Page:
The Saint-Hilaire Brut 2017 is a blend of 90% Mauzac, 5% Chardonnay, and 5% Chenin Blanc sourced from grapes farmed in the Limoux area of the Languedoc in Southwest France. The Sparkling wine of Limoux is 100 years older than the Bubbly of Champagne. Saint-Hilaire is the Abbey were history first records monks producing Bubbly/Sparkling wine (I am not saying Champagne, because only Bubbly from Champagne can legally be called Champagne, with a few exceptions…check out a bottle of Andre’s). This particular Bubbly is designated a Blanquette de Limoux which by AOC law must be at least 90% Mauzac grape, a local grape long associated with this wine. There is also a Cremant de Limoux, Cremant is French for Sparkling wine and these wines can have a greater percentage of Chardonnay and Chenin Blanc if Mauzac ain’t your thing. And if you need more history Thomas Jefferson drank Blanquette of Limoux, after he passed away an inventory of his wine cellar showed several cases on hand.
The Saint-Hilaire brand does not date back to the 1500s, just Limoux Bubbly produced in the Traditional Method. Champagne adapted the Limoux method to make their Sparkling wines and made the technical advancements that we recognize today. The Saint-Hilaire is fermented twice, the first fermentation is the same as all still wines and the 2nd fermentation happens in each and every bottle. With The Saint-Hilaire, the 2nd fermentation lasts 12 months, in Champagne, the 2nd fermentation must extend to a minimum of 18 months. In some ways, the Bubbly of Limoux may be more closely related to Cava, the Spanish Sparkling wine, produced in Catalonia, Spain. Catalonia is a bit south along the Mediterranean Coast. Brut indicates the Saint-Hilaire is a Dry Bubbly and the alcohol content is 12.5%.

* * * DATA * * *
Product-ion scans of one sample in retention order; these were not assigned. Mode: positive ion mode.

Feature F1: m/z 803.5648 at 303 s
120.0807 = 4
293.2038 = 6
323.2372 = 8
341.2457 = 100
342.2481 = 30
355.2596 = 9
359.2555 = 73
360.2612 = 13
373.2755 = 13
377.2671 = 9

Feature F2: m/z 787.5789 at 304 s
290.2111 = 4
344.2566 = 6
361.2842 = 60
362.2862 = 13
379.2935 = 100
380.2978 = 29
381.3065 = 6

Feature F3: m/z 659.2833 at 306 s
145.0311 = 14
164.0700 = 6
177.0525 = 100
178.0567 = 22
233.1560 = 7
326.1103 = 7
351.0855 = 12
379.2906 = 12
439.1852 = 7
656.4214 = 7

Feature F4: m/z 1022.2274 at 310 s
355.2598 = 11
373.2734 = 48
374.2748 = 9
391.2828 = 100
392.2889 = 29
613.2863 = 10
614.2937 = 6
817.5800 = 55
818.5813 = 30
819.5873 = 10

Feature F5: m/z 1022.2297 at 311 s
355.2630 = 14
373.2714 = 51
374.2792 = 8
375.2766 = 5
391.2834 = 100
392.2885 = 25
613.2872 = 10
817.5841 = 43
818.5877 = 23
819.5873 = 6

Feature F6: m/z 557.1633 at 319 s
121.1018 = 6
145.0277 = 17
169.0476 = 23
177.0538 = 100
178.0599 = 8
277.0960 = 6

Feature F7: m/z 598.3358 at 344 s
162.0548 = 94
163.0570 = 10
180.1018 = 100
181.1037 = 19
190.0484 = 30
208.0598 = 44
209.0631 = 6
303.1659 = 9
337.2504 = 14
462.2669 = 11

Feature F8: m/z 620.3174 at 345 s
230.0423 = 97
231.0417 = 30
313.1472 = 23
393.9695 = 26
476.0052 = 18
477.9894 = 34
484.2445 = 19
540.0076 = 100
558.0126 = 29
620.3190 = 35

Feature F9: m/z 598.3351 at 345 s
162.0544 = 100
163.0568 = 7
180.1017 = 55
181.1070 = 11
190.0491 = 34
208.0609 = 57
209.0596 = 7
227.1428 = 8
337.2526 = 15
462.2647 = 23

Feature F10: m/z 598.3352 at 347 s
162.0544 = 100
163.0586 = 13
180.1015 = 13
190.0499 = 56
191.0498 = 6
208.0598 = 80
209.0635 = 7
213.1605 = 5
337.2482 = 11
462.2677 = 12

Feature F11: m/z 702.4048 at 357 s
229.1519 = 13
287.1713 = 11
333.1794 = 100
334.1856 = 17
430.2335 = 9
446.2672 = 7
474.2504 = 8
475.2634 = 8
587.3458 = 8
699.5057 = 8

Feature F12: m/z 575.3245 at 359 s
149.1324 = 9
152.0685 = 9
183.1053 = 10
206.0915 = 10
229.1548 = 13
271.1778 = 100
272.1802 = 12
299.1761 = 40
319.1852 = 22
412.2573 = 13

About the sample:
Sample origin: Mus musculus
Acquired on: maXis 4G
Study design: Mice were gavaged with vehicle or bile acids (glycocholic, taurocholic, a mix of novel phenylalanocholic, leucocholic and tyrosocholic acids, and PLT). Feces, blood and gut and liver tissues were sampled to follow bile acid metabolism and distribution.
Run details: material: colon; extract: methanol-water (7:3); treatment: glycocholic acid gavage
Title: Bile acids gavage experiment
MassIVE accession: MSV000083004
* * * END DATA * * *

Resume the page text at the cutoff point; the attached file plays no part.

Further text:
The Tasting Notes
The color is a pale hint of gold. The nose is delicate, crisp apple, a little bakery bread, pear, peach, soft lemon, and lightly floral. This is a crisp Bubbly, with a slightly husky taste profile. It starts with an apple, core and all (I have tasted Saint-Hilare in past vintages where the apple core flavor was pronounced, but for 2017 it is very mild), lemon, tart lime, and soft grapefruit. The mid-palate adds a salty, nutty sensation, crusty bread, and slightly sharp spice. The acidity is well-controlled, enough to allow the flavors to flow, but not enough to bite. The finish has some oomph and lasts awhile.
- What we have here is a French Bubbly with almost 500 years of tradition, produced in the expensive Traditional Method, and sells for around ten bucks (I found it at Cosco for $9.99). Really what more do you need?
- If you are not a fan of the Mauzac grape, Cremont of Limoux with more Chardonnay and Chenin Blanc may be more your style. But any Bubbly that can survive for 475 years must have something going for it. Give it a try, you will be amazed at what $10 can buy.